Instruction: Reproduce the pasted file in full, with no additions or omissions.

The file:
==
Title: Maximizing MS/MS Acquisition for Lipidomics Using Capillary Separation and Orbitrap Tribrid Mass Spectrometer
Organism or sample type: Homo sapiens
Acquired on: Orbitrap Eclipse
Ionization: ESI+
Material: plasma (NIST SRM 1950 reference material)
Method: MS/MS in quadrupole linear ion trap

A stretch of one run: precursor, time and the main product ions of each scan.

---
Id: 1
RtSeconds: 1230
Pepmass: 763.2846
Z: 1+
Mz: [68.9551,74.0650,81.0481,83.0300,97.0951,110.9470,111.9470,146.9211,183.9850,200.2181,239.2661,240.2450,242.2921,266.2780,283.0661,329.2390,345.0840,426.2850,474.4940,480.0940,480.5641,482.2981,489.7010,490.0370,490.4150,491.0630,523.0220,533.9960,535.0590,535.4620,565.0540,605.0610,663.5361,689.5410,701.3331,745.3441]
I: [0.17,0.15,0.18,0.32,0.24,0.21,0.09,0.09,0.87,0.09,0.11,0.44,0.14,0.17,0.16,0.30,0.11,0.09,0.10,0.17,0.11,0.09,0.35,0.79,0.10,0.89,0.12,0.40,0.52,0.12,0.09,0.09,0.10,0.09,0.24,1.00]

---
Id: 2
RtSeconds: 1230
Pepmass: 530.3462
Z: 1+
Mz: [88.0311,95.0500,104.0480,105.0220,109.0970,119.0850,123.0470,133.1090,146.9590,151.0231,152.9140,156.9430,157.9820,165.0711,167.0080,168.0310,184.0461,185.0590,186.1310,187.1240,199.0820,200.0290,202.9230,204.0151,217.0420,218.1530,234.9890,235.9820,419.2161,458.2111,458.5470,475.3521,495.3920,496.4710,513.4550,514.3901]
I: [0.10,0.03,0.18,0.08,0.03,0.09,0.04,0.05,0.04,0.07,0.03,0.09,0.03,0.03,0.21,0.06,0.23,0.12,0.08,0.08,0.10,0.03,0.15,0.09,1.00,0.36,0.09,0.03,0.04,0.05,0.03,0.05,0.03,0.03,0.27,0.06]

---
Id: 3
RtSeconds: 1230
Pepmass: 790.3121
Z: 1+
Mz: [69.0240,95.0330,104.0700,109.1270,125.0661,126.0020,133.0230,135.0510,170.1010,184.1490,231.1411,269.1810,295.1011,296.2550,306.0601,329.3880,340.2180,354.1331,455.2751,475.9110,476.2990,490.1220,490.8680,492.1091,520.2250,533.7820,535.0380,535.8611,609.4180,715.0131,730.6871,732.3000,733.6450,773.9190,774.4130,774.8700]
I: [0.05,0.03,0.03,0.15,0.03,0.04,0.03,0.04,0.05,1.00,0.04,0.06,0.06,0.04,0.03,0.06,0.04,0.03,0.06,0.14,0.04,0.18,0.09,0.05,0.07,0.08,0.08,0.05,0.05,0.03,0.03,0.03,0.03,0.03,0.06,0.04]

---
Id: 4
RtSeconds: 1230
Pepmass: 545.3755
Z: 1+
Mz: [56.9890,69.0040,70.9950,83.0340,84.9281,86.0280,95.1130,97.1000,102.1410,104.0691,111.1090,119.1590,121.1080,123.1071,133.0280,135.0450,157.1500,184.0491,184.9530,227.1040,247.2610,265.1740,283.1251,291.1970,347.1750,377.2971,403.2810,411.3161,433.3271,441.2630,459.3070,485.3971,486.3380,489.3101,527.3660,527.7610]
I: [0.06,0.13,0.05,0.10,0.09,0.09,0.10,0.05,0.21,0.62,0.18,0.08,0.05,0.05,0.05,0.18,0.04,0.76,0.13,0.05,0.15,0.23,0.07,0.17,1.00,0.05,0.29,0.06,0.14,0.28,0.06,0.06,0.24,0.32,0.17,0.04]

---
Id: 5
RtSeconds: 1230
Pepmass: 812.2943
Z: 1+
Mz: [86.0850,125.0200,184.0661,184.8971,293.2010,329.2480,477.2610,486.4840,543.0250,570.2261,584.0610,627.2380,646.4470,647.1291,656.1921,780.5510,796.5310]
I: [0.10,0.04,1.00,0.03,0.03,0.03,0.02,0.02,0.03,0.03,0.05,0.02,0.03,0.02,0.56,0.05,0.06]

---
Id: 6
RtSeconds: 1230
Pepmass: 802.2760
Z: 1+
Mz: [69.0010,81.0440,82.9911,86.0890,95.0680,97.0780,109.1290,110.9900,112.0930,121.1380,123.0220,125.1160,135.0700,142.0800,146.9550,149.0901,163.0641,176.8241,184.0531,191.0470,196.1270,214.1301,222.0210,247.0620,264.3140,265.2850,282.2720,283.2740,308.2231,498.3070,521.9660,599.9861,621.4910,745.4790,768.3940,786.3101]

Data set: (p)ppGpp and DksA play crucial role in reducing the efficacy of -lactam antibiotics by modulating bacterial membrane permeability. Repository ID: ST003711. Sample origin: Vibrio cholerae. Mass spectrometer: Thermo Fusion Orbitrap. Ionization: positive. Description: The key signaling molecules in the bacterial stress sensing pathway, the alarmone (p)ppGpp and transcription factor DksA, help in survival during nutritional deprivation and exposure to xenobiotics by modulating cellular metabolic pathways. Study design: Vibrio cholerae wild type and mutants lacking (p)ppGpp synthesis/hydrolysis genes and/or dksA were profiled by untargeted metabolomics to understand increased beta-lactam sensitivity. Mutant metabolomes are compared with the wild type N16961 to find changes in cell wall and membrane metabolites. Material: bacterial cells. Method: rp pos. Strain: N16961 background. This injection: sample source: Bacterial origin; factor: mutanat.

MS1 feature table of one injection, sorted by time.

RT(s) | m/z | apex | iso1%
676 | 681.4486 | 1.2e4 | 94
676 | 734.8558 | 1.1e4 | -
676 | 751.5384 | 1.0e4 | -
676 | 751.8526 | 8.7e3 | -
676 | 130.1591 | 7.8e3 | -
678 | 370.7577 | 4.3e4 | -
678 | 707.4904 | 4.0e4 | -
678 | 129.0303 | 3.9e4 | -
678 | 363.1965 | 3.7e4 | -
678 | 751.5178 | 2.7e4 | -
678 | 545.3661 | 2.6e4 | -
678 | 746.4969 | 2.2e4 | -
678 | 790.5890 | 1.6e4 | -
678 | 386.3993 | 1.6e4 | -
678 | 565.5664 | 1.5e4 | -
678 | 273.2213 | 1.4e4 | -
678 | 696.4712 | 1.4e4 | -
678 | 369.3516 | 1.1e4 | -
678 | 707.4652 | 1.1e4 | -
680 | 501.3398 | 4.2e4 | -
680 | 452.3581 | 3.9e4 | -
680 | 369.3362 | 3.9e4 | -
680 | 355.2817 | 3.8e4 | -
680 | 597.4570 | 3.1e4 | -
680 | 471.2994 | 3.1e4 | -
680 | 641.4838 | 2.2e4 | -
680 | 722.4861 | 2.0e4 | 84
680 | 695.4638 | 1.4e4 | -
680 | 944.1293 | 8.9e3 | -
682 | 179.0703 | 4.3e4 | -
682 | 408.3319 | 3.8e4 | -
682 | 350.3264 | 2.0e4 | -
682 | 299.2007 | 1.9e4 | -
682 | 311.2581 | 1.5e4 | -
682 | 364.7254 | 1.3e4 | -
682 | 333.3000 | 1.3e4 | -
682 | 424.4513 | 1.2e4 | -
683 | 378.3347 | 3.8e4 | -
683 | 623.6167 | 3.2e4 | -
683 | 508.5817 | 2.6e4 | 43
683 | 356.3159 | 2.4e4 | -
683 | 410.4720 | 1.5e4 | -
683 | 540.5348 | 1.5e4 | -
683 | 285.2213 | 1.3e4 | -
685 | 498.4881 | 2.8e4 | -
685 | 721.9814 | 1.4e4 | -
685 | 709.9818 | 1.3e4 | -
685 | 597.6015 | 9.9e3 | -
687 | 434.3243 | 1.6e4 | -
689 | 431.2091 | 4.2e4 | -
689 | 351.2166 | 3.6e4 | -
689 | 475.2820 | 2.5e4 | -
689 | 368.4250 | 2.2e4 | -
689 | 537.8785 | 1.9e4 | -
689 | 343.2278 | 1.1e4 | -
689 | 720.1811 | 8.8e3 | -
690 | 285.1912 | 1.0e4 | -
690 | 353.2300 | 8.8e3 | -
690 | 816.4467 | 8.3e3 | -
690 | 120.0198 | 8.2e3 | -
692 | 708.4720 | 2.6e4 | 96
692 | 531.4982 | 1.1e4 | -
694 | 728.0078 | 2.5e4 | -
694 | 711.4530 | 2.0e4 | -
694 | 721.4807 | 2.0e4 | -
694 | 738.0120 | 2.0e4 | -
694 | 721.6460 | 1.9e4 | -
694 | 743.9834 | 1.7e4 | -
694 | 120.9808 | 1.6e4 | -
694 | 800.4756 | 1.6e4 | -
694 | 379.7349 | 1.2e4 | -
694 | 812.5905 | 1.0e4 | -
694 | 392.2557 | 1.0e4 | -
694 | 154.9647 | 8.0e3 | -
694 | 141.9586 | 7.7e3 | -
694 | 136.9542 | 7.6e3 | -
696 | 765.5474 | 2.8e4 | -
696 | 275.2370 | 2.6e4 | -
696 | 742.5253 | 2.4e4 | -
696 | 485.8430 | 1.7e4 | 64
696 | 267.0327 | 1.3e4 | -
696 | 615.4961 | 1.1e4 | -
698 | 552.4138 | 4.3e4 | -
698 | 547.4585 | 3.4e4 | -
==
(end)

Title: Maximizing MS/MS Acquisition for Lipidomics Using Capillary Separation and Orbitrap Tribrid Mass Spectrometer
Organism or sample type: Homo sapiens
Acquired on: Orbitrap Eclipse
Ionization: ESI+
Material: plasma (NIST SRM 1950 reference material)
Method: MS/MS in quadrupole linear ion trap

A stretch of one run: precursor, time and the main product ions of each scan.

---
Id: 1
RtSeconds: 1230
Pepmass: 763.2846
Z: 1+
Mz: [68.9551,74.0650,81.0481,83.0300,97.0951,110.9470,111.9470,146.9211,183.9850,200.2181,239.2661,240.2450,242.2921,266.2780,283.0661,329.2390,345.0840,426.2850,474.4940,480.0940,480.5641,482.2981,489.7010,490.0370,490.4150,491.0630,523.0220,533.9960,535.0590,535.4620,565.0540,605.0610,663.5361,689.5410,701.3331,745.3441]
I: [0.17,0.15,0.18,0.32,0.24,0.21,0.09,0.09,0.87,0.09,0.11,0.44,0.14,0.17,0.16,0.30,0.11,0.09,0.10,0.17,0.11,0.09,0.35,0.79,0.10,0.89,0.12,0.40,0.52,0.12,0.09,0.09,0.10,0.09,0.24,1.00]

---
Id: 2
RtSeconds: 1230
Pepmass: 530.3462
Z: 1+
Mz: [88.0311,95.0500,104.0480,105.0220,109.0970,119.0850,123.0470,133.1090,146.9590,151.0231,152.9140,156.9430,157.9820,165.0711,167.0080,168.0310,184.0461,185.0590,186.1310,187.1240,199.0820,200.0290,202.9230,204.0151,217.0420,218.1530,234.9890,235.9820,419.2161,458.2111,458.5470,475.3521,495.3920,496.4710,513.4550,514.3901]
I: [0.10,0.03,0.18,0.08,0.03,0.09,0.04,0.05,0.04,0.07,0.03,0.09,0.03,0.03,0.21,0.06,0.23,0.12,0.08,0.08,0.10,0.03,0.15,0.09,1.00,0.36,0.09,0.03,0.04,0.05,0.03,0.05,0.03,0.03,0.27,0.06]

---
Id: 3
RtSeconds: 1230
Pepmass: 790.3121
Z: 1+
Mz: [69.0240,95.0330,104.0700,109.1270,125.0661,126.0020,133.0230,135.0510,170.1010,184.1490,231.1411,269.1810,295.1011,296.2550,306.0601,329.3880,340.2180,354.1331,455.2751,475.9110,476.2990,490.1220,490.8680,492.1091,520.2250,533.7820,535.0380,535.8611,609.4180,715.0131,730.6871,732.3000,733.6450,773.9190,774.4130,774.8700]
I: [0.05,0.03,0.03,0.15,0.03,0.04,0.03,0.04,0.05,1.00,0.04,0.06,0.06,0.04,0.03,0.06,0.04,0.03,0.06,0.14,0.04,0.18,0.09,0.05,0.07,0.08,0.08,0.05,0.05,0.03,0.03,0.03,0.03,0.03,0.06,0.04]

---
Id: 4
RtSeconds: 1230
Pepmass: 545.3755
Z: 1+
Mz: [56.9890,69.0040,70.9950,83.0340,84.9281,86.0280,95.1130,97.1000,102.1410,104.0691,111.1090,119.1590,121.1080,123.1071,133.0280,135.0450,157.1500,184.0491,184.9530,227.1040,247.2610,265.1740,283.1251,291.1970,347.1750,377.2971,403.2810,411.3161,433.3271,441.2630,459.3070,485.3971,486.3380,489.3101,527.3660,527.7610]
I: [0.06,0.13,0.05,0.10,0.09,0.09,0.10,0.05,0.21,0.62,0.18,0.08,0.05,0.05,0.05,0.18,0.04,0.76,0.13,0.05,0.15,0.23,0.07,0.17,1.00,0.05,0.29,0.06,0.14,0.28,0.06,0.06,0.24,0.32,0.17,0.04]

---
Id: 5
RtSeconds: 1230
Pepmass: 812.2943
Z: 1+
Mz: [86.0850,125.0200,184.0661,184.8971,293.2010,329.2480,477.2610,486.4840,543.0250,570.2261,584.0610,627.2380,646.4470,647.1291,656.1921,780.5510,796.5310]
I: [0.10,0.04,1.00,0.03,0.03,0.03,0.02,0.02,0.03,0.03,0.05,0.02,0.03,0.02,0.56,0.05,0.06]

---
Id: 6
RtSeconds: 1230
Pepmass: 802.2760
Z: 1+
Mz: [69.0010,81.0440,82.9911,86.0890,95.0680,97.0780,109.1290,110.9900,112.0930,121.1380,123.0220,125.1160,135.0700,142.0800,146.9550,149.0901,163.0641,176.8241,184.0531,191.0470,196.1270,214.1301,222.0210,247.0620,264.3140,265.2850,282.2720,283.2740,308.2231,498.3070,521.9660,599.9861,621.4910,745.4790,768.3940,786.3101]

Data set: (p)ppGpp and DksA play crucial role in reducing the efficacy of -lactam antibiotics by modulating bacterial membrane permeability. Repository ID: ST003711. Sample origin: Vibrio cholerae. Mass spectrometer: Thermo Fusion Orbitrap. Ionization: positive. Description: The key signaling molecules in the bacterial stress sensing pathway, the alarmone (p)ppGpp and transcription factor DksA, help in survival during nutritional deprivation and exposure to xenobiotics by modulating cellular metabolic pathways. Study design: Vibrio cholerae wild type and mutants lacking (p)ppGpp synthesis/hydrolysis genes and/or dksA were profiled by untargeted metabolomics to understand increased beta-lactam sensitivity. Mutant metabolomes are compared with the wild type N16961 to find changes in cell wall and membrane metabolites. Material: bacterial cells. Method: rp pos. Strain: N16961 background. This injection: sample source: Bacterial origin; factor: mutanat.

MS1 feature table of one injection, sorted by time.

RT(s) | m/z | apex | iso1%
676 | 681.4486 | 1.2e4 | 94
676 | 734.8558 | 1.1e4 | -
676 | 751.5384 | 1.0e4 | -
676 | 751.8526 | 8.7e3 | -
676 | 130.1591 | 7.8e3 | -
678 | 370.7577 | 4.3e4 | -
678 | 707.4904 | 4.0e4 | -
678 | 129.0303 | 3.9e4 | -
678 | 363.1965 | 3.7e4 | -
678 | 751.5178 | 2.7e4 | -
678 | 545.3661 | 2.6e4 | -
678 | 746.4969 | 2.2e4 | -
678 | 790.5890 | 1.6e4 | -
678 | 386.3993 | 1.6e4 | -
678 | 565.5664 | 1.5e4 | -
678 | 273.2213 | 1.4e4 | -
678 | 696.4712 | 1.4e4 | -
678 | 369.3516 | 1.1e4 | -
678 | 707.4652 | 1.1e4 | -
680 | 501.3398 | 4.2e4 | -
680 | 452.3581 | 3.9e4 | -
680 | 369.3362 | 3.9e4 | -
680 | 355.2817 | 3.8e4 | -
680 | 597.4570 | 3.1e4 | -
680 | 471.2994 | 3.1e4 | -
680 | 641.4838 | 2.2e4 | -
680 | 722.4861 | 2.0e4 | 84
680 | 695.4638 | 1.4e4 | -
680 | 944.1293 | 8.9e3 | -
682 | 179.0703 | 4.3e4 | -
682 | 408.3319 | 3.8e4 | -
682 | 350.3264 | 2.0e4 | -
682 | 299.2007 | 1.9e4 | -
682 | 311.2581 | 1.5e4 | -
682 | 364.7254 | 1.3e4 | -
682 | 333.3000 | 1.3e4 | -
682 | 424.4513 | 1.2e4 | -
683 | 378.3347 | 3.8e4 | -
683 | 623.6167 | 3.2e4 | -
683 | 508.5817 | 2.6e4 | 43
683 | 356.3159 | 2.4e4 | -
683 | 410.4720 | 1.5e4 | -
683 | 540.5348 | 1.5e4 | -
683 | 285.2213 | 1.3e4 | -
685 | 498.4881 | 2.8e4 | -
685 | 721.9814 | 1.4e4 | -
685 | 709.9818 | 1.3e4 | -
685 | 597.6015 | 9.9e3 | -
687 | 434.3243 | 1.6e4 | -
689 | 431.2091 | 4.2e4 | -
689 | 351.2166 | 3.6e4 | -
689 | 475.2820 | 2.5e4 | -
689 | 368.4250 | 2.2e4 | -
689 | 537.8785 | 1.9e4 | -
689 | 343.2278 | 1.1e4 | -
689 | 720.1811 | 8.8e3 | -
690 | 285.1912 | 1.0e4 | -
690 | 353.2300 | 8.8e3 | -
690 | 816.4467 | 8.3e3 | -
690 | 120.0198 | 8.2e3 | -
692 | 708.4720 | 2.6e4 | 96
692 | 531.4982 | 1.1e4 | -
694 | 728.0078 | 2.5e4 | -
694 | 711.4530 | 2.0e4 | -
694 | 721.4807 | 2.0e4 | -
694 | 738.0120 | 2.0e4 | -
694 | 721.6460 | 1.9e4 | -
694 | 743.9834 | 1.7e4 | -
694 | 120.9808 | 1.6e4 | -
694 | 800.4756 | 1.6e4 | -
694 | 379.7349 | 1.2e4 | -
694 | 812.5905 | 1.0e4 | -
694 | 392.2557 | 1.0e4 | -
694 | 154.9647 | 8.0e3 | -
694 | 141.9586 | 7.7e3 | -
694 | 136.9542 | 7.6e3 | -
696 | 765.5474 | 2.8e4 | -
696 | 275.2370 | 2.6e4 | -
696 | 742.5253 | 2.4e4 | -
696 | 485.8430 | 1.7e4 | 64
696 | 267.0327 | 1.3e4 | -
696 | 615.4961 | 1.1e4 | -
698 | 552.4138 | 4.3e4 | -
698 | 547.4585 | 3.4e4 | -